The Temple of Osiris is at its best in the newly expanded multiplayer and with up to four players being able to play at one time, it certainly makes the adventure much more fun. Depending on how many players join a game, the levels change to adapt to their abilities; each level is designed with each characters specific skills in mind, with the characters needing to work together in some cases in order to overcome obstacles and complete a level. The only problem with playing with others is that, even though you are not sharing the same screen, it feels like the characters are tethered together, as you cannot go off to explore on your own, and if you somehow move off-screen, this will cause the other characters to glitch through the map to your location or to certain death. As fun as it is to play with friends, it can be frustrating if you want to investigate a particular area that could be vital in solving a puzzle, but can’t as you are restricted to staying with the others. Still, this is only a minor problem, and does not impact on the enjoyment of the game, especially when competing to complete your individual challenges.
Lara comes equipped with her usual dual pistols, and other weapons can be found as the game progresses, such as a rifle and sub-machine gun, among others. Lara also comes equipped with a rope and torch, with the torch being used to light dim areas – and being put to novel use during the final boss – and the rope being used to grapple along walls and used in a way that allows other characters to jump onto and walk along it to other platforms or areas. Carter comes with the same arsenal of weapons as Lara. Isis and Horus, on the other hand, come equipped with a magical Staff that can be used to slow down time and elevate platforms. The Staff can also be used as a weapon, with a laser beam shooting from the Staffs pinnacle and killing anything in its way. The beam is also used to distinguish glowing orbs that sometimes obstruct the path and the beam is certainly fun to use when breaking multiple vases.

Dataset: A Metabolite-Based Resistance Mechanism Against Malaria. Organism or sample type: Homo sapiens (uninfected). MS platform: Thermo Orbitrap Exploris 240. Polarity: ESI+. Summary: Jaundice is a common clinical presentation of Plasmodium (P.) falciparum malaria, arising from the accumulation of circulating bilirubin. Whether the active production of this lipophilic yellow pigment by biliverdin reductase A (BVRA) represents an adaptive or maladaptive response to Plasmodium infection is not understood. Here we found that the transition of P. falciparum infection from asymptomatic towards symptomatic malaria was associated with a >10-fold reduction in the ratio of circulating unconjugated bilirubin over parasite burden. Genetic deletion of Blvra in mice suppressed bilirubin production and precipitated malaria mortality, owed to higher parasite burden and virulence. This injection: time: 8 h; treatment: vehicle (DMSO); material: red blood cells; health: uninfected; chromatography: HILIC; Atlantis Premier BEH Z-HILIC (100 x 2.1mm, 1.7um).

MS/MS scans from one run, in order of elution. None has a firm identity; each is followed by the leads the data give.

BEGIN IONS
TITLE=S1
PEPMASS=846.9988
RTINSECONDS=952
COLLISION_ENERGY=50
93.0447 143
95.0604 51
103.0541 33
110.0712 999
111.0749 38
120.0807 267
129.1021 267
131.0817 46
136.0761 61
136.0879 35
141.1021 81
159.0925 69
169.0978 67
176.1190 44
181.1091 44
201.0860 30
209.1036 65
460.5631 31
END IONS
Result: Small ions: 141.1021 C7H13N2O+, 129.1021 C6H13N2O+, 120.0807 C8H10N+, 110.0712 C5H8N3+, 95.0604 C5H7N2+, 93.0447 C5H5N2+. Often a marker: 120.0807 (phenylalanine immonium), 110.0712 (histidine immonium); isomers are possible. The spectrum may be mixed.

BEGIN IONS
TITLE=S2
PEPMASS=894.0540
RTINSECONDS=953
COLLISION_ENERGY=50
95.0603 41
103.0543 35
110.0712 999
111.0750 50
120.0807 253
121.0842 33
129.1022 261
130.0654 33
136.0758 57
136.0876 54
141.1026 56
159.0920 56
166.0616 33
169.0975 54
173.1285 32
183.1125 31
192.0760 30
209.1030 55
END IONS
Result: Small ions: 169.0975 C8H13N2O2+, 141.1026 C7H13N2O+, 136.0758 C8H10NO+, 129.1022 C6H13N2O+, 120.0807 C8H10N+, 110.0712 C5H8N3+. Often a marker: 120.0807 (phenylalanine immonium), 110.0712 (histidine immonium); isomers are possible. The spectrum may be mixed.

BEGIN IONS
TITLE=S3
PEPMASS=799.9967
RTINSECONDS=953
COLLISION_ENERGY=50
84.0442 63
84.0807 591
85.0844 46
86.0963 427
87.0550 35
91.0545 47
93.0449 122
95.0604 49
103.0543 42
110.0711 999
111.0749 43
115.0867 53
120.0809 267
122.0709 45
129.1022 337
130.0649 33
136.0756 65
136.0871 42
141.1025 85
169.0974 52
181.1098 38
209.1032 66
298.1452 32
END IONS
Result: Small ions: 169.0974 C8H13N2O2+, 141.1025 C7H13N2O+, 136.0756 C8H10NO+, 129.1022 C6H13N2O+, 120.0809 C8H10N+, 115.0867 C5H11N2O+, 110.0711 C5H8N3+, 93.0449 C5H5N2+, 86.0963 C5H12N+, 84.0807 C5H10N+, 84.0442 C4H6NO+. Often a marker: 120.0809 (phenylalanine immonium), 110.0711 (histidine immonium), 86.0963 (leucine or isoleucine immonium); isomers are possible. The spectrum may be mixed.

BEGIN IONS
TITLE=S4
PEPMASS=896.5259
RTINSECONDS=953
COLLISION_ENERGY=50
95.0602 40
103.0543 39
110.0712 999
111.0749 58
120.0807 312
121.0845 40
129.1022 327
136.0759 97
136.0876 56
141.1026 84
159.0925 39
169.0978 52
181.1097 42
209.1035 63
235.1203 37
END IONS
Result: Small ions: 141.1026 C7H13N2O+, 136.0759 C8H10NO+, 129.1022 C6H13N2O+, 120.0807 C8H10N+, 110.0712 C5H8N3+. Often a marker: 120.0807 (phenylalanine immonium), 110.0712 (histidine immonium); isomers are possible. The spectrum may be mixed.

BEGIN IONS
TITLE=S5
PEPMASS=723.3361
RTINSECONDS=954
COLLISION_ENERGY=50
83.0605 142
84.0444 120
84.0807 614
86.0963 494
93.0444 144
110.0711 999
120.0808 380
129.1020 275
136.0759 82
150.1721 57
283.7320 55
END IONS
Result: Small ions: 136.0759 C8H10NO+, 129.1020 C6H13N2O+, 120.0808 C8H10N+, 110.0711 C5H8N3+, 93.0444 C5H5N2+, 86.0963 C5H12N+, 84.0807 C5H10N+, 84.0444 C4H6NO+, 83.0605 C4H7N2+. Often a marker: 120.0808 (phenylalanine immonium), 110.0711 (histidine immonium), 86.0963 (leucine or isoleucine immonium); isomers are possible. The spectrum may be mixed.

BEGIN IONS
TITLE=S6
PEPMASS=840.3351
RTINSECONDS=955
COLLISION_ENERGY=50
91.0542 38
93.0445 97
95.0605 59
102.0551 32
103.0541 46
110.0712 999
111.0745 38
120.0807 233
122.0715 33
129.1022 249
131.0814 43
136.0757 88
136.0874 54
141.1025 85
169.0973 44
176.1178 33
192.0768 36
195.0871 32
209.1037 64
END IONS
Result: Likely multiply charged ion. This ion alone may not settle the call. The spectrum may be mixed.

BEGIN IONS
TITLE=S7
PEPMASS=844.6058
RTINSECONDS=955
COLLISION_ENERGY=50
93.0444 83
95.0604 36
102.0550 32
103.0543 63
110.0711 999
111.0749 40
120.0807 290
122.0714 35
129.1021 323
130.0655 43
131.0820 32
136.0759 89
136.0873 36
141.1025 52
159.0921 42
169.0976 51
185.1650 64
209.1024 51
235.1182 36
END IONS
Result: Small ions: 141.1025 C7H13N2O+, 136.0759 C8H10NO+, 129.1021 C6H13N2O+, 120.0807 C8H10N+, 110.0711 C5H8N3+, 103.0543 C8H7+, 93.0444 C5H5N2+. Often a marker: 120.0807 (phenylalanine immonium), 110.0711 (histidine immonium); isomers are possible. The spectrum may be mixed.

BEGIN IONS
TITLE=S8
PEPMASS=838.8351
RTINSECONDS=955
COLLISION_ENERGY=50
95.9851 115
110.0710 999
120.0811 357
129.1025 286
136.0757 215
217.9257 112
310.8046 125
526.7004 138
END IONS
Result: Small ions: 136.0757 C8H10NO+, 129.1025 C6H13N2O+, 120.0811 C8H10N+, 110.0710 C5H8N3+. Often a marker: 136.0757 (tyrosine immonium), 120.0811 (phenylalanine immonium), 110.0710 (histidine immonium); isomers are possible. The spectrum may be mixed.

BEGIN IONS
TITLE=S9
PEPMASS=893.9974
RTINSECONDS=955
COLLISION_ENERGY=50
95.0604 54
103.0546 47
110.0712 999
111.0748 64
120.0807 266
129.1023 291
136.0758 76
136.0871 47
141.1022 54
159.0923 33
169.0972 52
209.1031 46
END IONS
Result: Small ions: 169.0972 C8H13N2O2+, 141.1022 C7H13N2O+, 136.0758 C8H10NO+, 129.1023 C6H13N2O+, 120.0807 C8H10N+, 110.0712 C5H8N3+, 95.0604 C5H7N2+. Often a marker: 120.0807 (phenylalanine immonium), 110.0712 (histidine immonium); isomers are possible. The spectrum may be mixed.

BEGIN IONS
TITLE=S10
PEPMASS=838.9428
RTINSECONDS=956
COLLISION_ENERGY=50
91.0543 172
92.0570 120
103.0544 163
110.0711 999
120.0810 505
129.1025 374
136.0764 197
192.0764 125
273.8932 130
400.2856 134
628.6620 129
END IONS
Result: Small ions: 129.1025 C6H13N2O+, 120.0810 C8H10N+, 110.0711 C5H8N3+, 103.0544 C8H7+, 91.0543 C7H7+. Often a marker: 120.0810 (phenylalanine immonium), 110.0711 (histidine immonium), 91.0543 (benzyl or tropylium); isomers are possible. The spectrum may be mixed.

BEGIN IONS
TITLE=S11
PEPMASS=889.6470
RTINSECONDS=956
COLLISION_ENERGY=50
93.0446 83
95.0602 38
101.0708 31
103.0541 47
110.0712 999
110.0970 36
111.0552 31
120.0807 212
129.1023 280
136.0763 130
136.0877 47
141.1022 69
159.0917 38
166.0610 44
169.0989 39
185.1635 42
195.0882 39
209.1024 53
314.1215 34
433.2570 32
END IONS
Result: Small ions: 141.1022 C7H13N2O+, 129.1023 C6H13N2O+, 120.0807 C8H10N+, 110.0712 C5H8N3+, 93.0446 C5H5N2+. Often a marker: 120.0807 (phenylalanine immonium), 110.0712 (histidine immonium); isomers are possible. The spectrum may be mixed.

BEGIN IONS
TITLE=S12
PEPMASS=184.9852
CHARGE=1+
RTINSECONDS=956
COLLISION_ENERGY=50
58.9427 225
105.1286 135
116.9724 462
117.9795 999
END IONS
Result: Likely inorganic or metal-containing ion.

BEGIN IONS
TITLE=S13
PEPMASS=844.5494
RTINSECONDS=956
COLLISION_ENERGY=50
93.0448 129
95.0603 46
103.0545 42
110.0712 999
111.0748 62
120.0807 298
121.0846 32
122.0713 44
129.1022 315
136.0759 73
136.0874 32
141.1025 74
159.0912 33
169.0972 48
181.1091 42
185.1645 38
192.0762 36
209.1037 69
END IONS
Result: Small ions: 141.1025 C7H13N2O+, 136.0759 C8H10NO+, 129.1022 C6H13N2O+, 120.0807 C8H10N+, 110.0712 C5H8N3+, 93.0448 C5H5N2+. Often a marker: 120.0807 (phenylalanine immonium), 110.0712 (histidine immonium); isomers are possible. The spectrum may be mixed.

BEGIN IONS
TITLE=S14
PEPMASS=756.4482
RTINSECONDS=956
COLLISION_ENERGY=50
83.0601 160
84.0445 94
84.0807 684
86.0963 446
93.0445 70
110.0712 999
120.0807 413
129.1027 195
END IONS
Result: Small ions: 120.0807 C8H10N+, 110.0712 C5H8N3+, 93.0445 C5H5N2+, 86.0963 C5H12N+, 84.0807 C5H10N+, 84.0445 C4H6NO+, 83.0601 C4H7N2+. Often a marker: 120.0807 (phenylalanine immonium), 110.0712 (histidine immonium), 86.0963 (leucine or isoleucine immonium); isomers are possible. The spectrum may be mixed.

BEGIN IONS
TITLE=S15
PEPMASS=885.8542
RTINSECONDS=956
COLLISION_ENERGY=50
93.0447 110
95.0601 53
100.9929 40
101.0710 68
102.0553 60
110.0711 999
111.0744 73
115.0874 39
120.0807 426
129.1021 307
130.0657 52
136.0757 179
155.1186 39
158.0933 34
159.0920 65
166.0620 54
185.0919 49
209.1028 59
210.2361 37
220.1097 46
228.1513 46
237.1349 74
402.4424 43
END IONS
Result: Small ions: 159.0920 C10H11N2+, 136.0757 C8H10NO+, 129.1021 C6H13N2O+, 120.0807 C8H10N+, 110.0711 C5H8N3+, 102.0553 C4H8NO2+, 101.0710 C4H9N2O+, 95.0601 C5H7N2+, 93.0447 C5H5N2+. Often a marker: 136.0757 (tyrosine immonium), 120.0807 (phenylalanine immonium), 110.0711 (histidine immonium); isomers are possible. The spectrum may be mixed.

The puzzles featured aren’t the most head-scratching to solve, with most requiring you to move another type of special orb to a specific location in order to gain access the next area, all whilst avoiding the many booby traps. Some puzzles can be a bit frustrating; there are explosive orbs that need to be used at certain points to clear blocked paths and, strangely, you have to use your bombs to shoot the orbs across to the desired location. As you do this, the bombs decrease the time of the orb until it explodes; this timing can be slowed using the Staff, though this way of manoeuvring an orb does require a bit of patience to get it to where it is needed and isn’t really the most logical or clever of puzzle designs in the game.